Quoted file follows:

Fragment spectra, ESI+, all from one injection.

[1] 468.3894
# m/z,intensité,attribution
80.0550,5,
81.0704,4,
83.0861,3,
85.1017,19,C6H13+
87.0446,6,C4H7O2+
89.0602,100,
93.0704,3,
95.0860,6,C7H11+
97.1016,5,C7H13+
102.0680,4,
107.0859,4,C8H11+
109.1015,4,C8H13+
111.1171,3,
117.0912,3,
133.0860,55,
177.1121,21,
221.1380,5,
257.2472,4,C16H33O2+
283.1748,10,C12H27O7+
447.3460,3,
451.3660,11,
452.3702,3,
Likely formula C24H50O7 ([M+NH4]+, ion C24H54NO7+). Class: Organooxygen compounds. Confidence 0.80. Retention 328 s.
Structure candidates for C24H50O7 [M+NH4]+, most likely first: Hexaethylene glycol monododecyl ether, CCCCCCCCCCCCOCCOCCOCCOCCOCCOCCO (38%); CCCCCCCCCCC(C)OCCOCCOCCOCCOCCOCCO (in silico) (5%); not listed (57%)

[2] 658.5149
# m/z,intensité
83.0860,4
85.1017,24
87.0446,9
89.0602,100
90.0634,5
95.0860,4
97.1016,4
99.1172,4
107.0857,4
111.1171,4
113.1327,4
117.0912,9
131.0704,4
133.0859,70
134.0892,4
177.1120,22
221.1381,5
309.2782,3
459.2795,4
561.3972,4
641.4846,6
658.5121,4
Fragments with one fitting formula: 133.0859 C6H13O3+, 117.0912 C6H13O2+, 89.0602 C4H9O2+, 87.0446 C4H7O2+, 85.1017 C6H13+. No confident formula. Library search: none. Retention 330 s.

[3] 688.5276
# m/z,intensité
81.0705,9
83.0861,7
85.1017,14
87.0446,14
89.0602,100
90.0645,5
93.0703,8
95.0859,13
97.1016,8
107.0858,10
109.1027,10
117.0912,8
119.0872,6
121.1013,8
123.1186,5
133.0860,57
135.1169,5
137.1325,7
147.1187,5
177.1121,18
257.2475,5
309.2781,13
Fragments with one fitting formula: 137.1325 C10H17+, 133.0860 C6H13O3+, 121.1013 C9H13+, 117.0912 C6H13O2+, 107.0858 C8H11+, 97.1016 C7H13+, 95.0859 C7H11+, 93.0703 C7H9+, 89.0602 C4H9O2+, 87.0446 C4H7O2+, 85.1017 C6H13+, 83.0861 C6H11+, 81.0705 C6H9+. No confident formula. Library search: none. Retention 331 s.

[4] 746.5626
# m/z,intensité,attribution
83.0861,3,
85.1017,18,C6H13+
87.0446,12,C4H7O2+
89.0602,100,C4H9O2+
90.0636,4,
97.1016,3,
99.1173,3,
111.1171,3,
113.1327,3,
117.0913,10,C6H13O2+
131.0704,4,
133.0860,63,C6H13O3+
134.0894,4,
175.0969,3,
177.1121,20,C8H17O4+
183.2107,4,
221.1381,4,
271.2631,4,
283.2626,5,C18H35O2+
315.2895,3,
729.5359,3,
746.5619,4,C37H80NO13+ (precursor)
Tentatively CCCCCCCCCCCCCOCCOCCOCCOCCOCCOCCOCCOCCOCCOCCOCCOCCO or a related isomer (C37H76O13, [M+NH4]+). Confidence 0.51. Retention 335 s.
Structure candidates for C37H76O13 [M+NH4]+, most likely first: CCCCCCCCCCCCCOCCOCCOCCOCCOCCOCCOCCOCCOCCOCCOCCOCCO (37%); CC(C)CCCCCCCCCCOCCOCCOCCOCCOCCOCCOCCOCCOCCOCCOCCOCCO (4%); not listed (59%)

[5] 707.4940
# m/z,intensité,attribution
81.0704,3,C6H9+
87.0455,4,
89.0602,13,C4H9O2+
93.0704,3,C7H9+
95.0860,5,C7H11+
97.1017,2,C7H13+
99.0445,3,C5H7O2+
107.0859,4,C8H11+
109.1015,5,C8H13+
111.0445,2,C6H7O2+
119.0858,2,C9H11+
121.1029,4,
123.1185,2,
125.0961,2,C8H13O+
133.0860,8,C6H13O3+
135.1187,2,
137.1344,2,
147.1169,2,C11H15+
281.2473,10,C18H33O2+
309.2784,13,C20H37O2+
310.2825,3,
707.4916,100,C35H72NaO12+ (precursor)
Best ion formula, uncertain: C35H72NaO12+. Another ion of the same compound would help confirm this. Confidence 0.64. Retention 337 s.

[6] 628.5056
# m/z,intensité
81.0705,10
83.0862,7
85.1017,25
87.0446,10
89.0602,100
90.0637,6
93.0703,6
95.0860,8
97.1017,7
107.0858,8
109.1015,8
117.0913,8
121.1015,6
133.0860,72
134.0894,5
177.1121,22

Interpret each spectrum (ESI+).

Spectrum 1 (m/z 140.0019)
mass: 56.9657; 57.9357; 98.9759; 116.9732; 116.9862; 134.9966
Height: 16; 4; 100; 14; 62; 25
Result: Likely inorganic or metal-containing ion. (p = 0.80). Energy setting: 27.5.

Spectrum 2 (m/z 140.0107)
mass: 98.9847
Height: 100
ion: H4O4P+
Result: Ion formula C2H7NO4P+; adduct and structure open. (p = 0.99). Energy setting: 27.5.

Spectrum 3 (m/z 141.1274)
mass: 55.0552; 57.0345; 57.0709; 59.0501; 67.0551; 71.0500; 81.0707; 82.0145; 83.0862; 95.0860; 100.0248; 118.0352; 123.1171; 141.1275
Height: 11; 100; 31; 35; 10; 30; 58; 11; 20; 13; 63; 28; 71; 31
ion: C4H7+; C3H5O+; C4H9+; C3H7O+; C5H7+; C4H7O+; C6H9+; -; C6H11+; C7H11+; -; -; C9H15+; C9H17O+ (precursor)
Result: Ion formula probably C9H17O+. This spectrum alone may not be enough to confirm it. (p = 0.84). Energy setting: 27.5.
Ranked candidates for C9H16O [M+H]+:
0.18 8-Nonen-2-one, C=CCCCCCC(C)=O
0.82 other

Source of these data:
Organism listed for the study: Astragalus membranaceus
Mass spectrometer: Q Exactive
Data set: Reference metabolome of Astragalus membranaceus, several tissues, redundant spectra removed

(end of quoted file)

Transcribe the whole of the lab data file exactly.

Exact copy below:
Fragment spectra, ESI+, all from one injection.

[1] 468.3894
# m/z,intensité,attribution
80.0550,5,
81.0704,4,
83.0861,3,
85.1017,19,C6H13+
87.0446,6,C4H7O2+
89.0602,100,
93.0704,3,
95.0860,6,C7H11+
97.1016,5,C7H13+
102.0680,4,
107.0859,4,C8H11+
109.1015,4,C8H13+
111.1171,3,
117.0912,3,
133.0860,55,
177.1121,21,
221.1380,5,
257.2472,4,C16H33O2+
283.1748,10,C12H27O7+
447.3460,3,
451.3660,11,
452.3702,3,
Likely formula C24H50O7 ([M+NH4]+, ion C24H54NO7+). Class: Organooxygen compounds. Confidence 0.80. Retention 328 s.
Structure candidates for C24H50O7 [M+NH4]+, most likely first: Hexaethylene glycol monododecyl ether, CCCCCCCCCCCCOCCOCCOCCOCCOCCOCCO (38%); CCCCCCCCCCC(C)OCCOCCOCCOCCOCCOCCO (in silico) (5%); not listed (57%)

[2] 658.5149
# m/z,intensité
83.0860,4
85.1017,24
87.0446,9
89.0602,100
90.0634,5
95.0860,4
97.1016,4
99.1172,4
107.0857,4
111.1171,4
113.1327,4
117.0912,9
131.0704,4
133.0859,70
134.0892,4
177.1120,22
221.1381,5
309.2782,3
459.2795,4
561.3972,4
641.4846,6
658.5121,4
Fragments with one fitting formula: 133.0859 C6H13O3+, 117.0912 C6H13O2+, 89.0602 C4H9O2+, 87.0446 C4H7O2+, 85.1017 C6H13+. No confident formula. Library search: none. Retention 330 s.

[3] 688.5276
# m/z,intensité
81.0705,9
83.0861,7
85.1017,14
87.0446,14
89.0602,100
90.0645,5
93.0703,8
95.0859,13
97.1016,8
107.0858,10
109.1027,10
117.0912,8
119.0872,6
121.1013,8
123.1186,5
133.0860,57
135.1169,5
137.1325,7
147.1187,5
177.1121,18
257.2475,5
309.2781,13
Fragments with one fitting formula: 137.1325 C10H17+, 133.0860 C6H13O3+, 121.1013 C9H13+, 117.0912 C6H13O2+, 107.0858 C8H11+, 97.1016 C7H13+, 95.0859 C7H11+, 93.0703 C7H9+, 89.0602 C4H9O2+, 87.0446 C4H7O2+, 85.1017 C6H13+, 83.0861 C6H11+, 81.0705 C6H9+. No confident formula. Library search: none. Retention 331 s.

[4] 746.5626
# m/z,intensité,attribution
83.0861,3,
85.1017,18,C6H13+
87.0446,12,C4H7O2+
89.0602,100,C4H9O2+
90.0636,4,
97.1016,3,
99.1173,3,
111.1171,3,
113.1327,3,
117.0913,10,C6H13O2+
131.0704,4,
133.0860,63,C6H13O3+
134.0894,4,
175.0969,3,
177.1121,20,C8H17O4+
183.2107,4,
221.1381,4,
271.2631,4,
283.2626,5,C18H35O2+
315.2895,3,
729.5359,3,
746.5619,4,C37H80NO13+ (precursor)
Tentatively CCCCCCCCCCCCCOCCOCCOCCOCCOCCOCCOCCOCCOCCOCCOCCOCCO or a related isomer (C37H76O13, [M+NH4]+). Confidence 0.51. Retention 335 s.
Structure candidates for C37H76O13 [M+NH4]+, most likely first: CCCCCCCCCCCCCOCCOCCOCCOCCOCCOCCOCCOCCOCCOCCOCCOCCO (37%); CC(C)CCCCCCCCCCOCCOCCOCCOCCOCCOCCOCCOCCOCCOCCOCCOCCO (4%); not listed (59%)

[5] 707.4940
# m/z,intensité,attribution
81.0704,3,C6H9+
87.0455,4,
89.0602,13,C4H9O2+
93.0704,3,C7H9+
95.0860,5,C7H11+
97.1017,2,C7H13+
99.0445,3,C5H7O2+
107.0859,4,C8H11+
109.1015,5,C8H13+
111.0445,2,C6H7O2+
119.0858,2,C9H11+
121.1029,4,
123.1185,2,
125.0961,2,C8H13O+
133.0860,8,C6H13O3+
135.1187,2,
137.1344,2,
147.1169,2,C11H15+
281.2473,10,C18H33O2+
309.2784,13,C20H37O2+
310.2825,3,
707.4916,100,C35H72NaO12+ (precursor)
Best ion formula, uncertain: C35H72NaO12+. Another ion of the same compound would help confirm this. Confidence 0.64. Retention 337 s.

[6] 628.5056
# m/z,intensité
81.0705,10
83.0862,7
85.1017,25
87.0446,10
89.0602,100
90.0637,6
93.0703,6
95.0860,8
97.1017,7
107.0858,8
109.1015,8
117.0913,8
121.1015,6
133.0860,72
134.0894,5
177.1121,22

Interpret each spectrum (ESI+).

Spectrum 1 (m/z 140.0019)
mass: 56.9657; 57.9357; 98.9759; 116.9732; 116.9862; 134.9966
Height: 16; 4; 100; 14; 62; 25
Result: Likely inorganic or metal-containing ion. (p = 0.80). Energy setting: 27.5.

Spectrum 2 (m/z 140.0107)
mass: 98.9847
Height: 100
ion: H4O4P+
Result: Ion formula C2H7NO4P+; adduct and structure open. (p = 0.99). Energy setting: 27.5.

Spectrum 3 (m/z 141.1274)
mass: 55.0552; 57.0345; 57.0709; 59.0501; 67.0551; 71.0500; 81.0707; 82.0145; 83.0862; 95.0860; 100.0248; 118.0352; 123.1171; 141.1275
Height: 11; 100; 31; 35; 10; 30; 58; 11; 20; 13; 63; 28; 71; 31
ion: C4H7+; C3H5O+; C4H9+; C3H7O+; C5H7+; C4H7O+; C6H9+; -; C6H11+; C7H11+; -; -; C9H15+; C9H17O+ (precursor)
Result: Ion formula probably C9H17O+. This spectrum alone may not be enough to confirm it. (p = 0.84). Energy setting: 27.5.
Ranked candidates for C9H16O [M+H]+:
0.18 8-Nonen-2-one, C=CCCCCCC(C)=O
0.82 other

Source of these data:
Organism listed for the study: Astragalus membranaceus
Mass spectrometer: Q Exactive
Data set: Reference metabolome of Astragalus membranaceus, several tissues, redundant spectra removed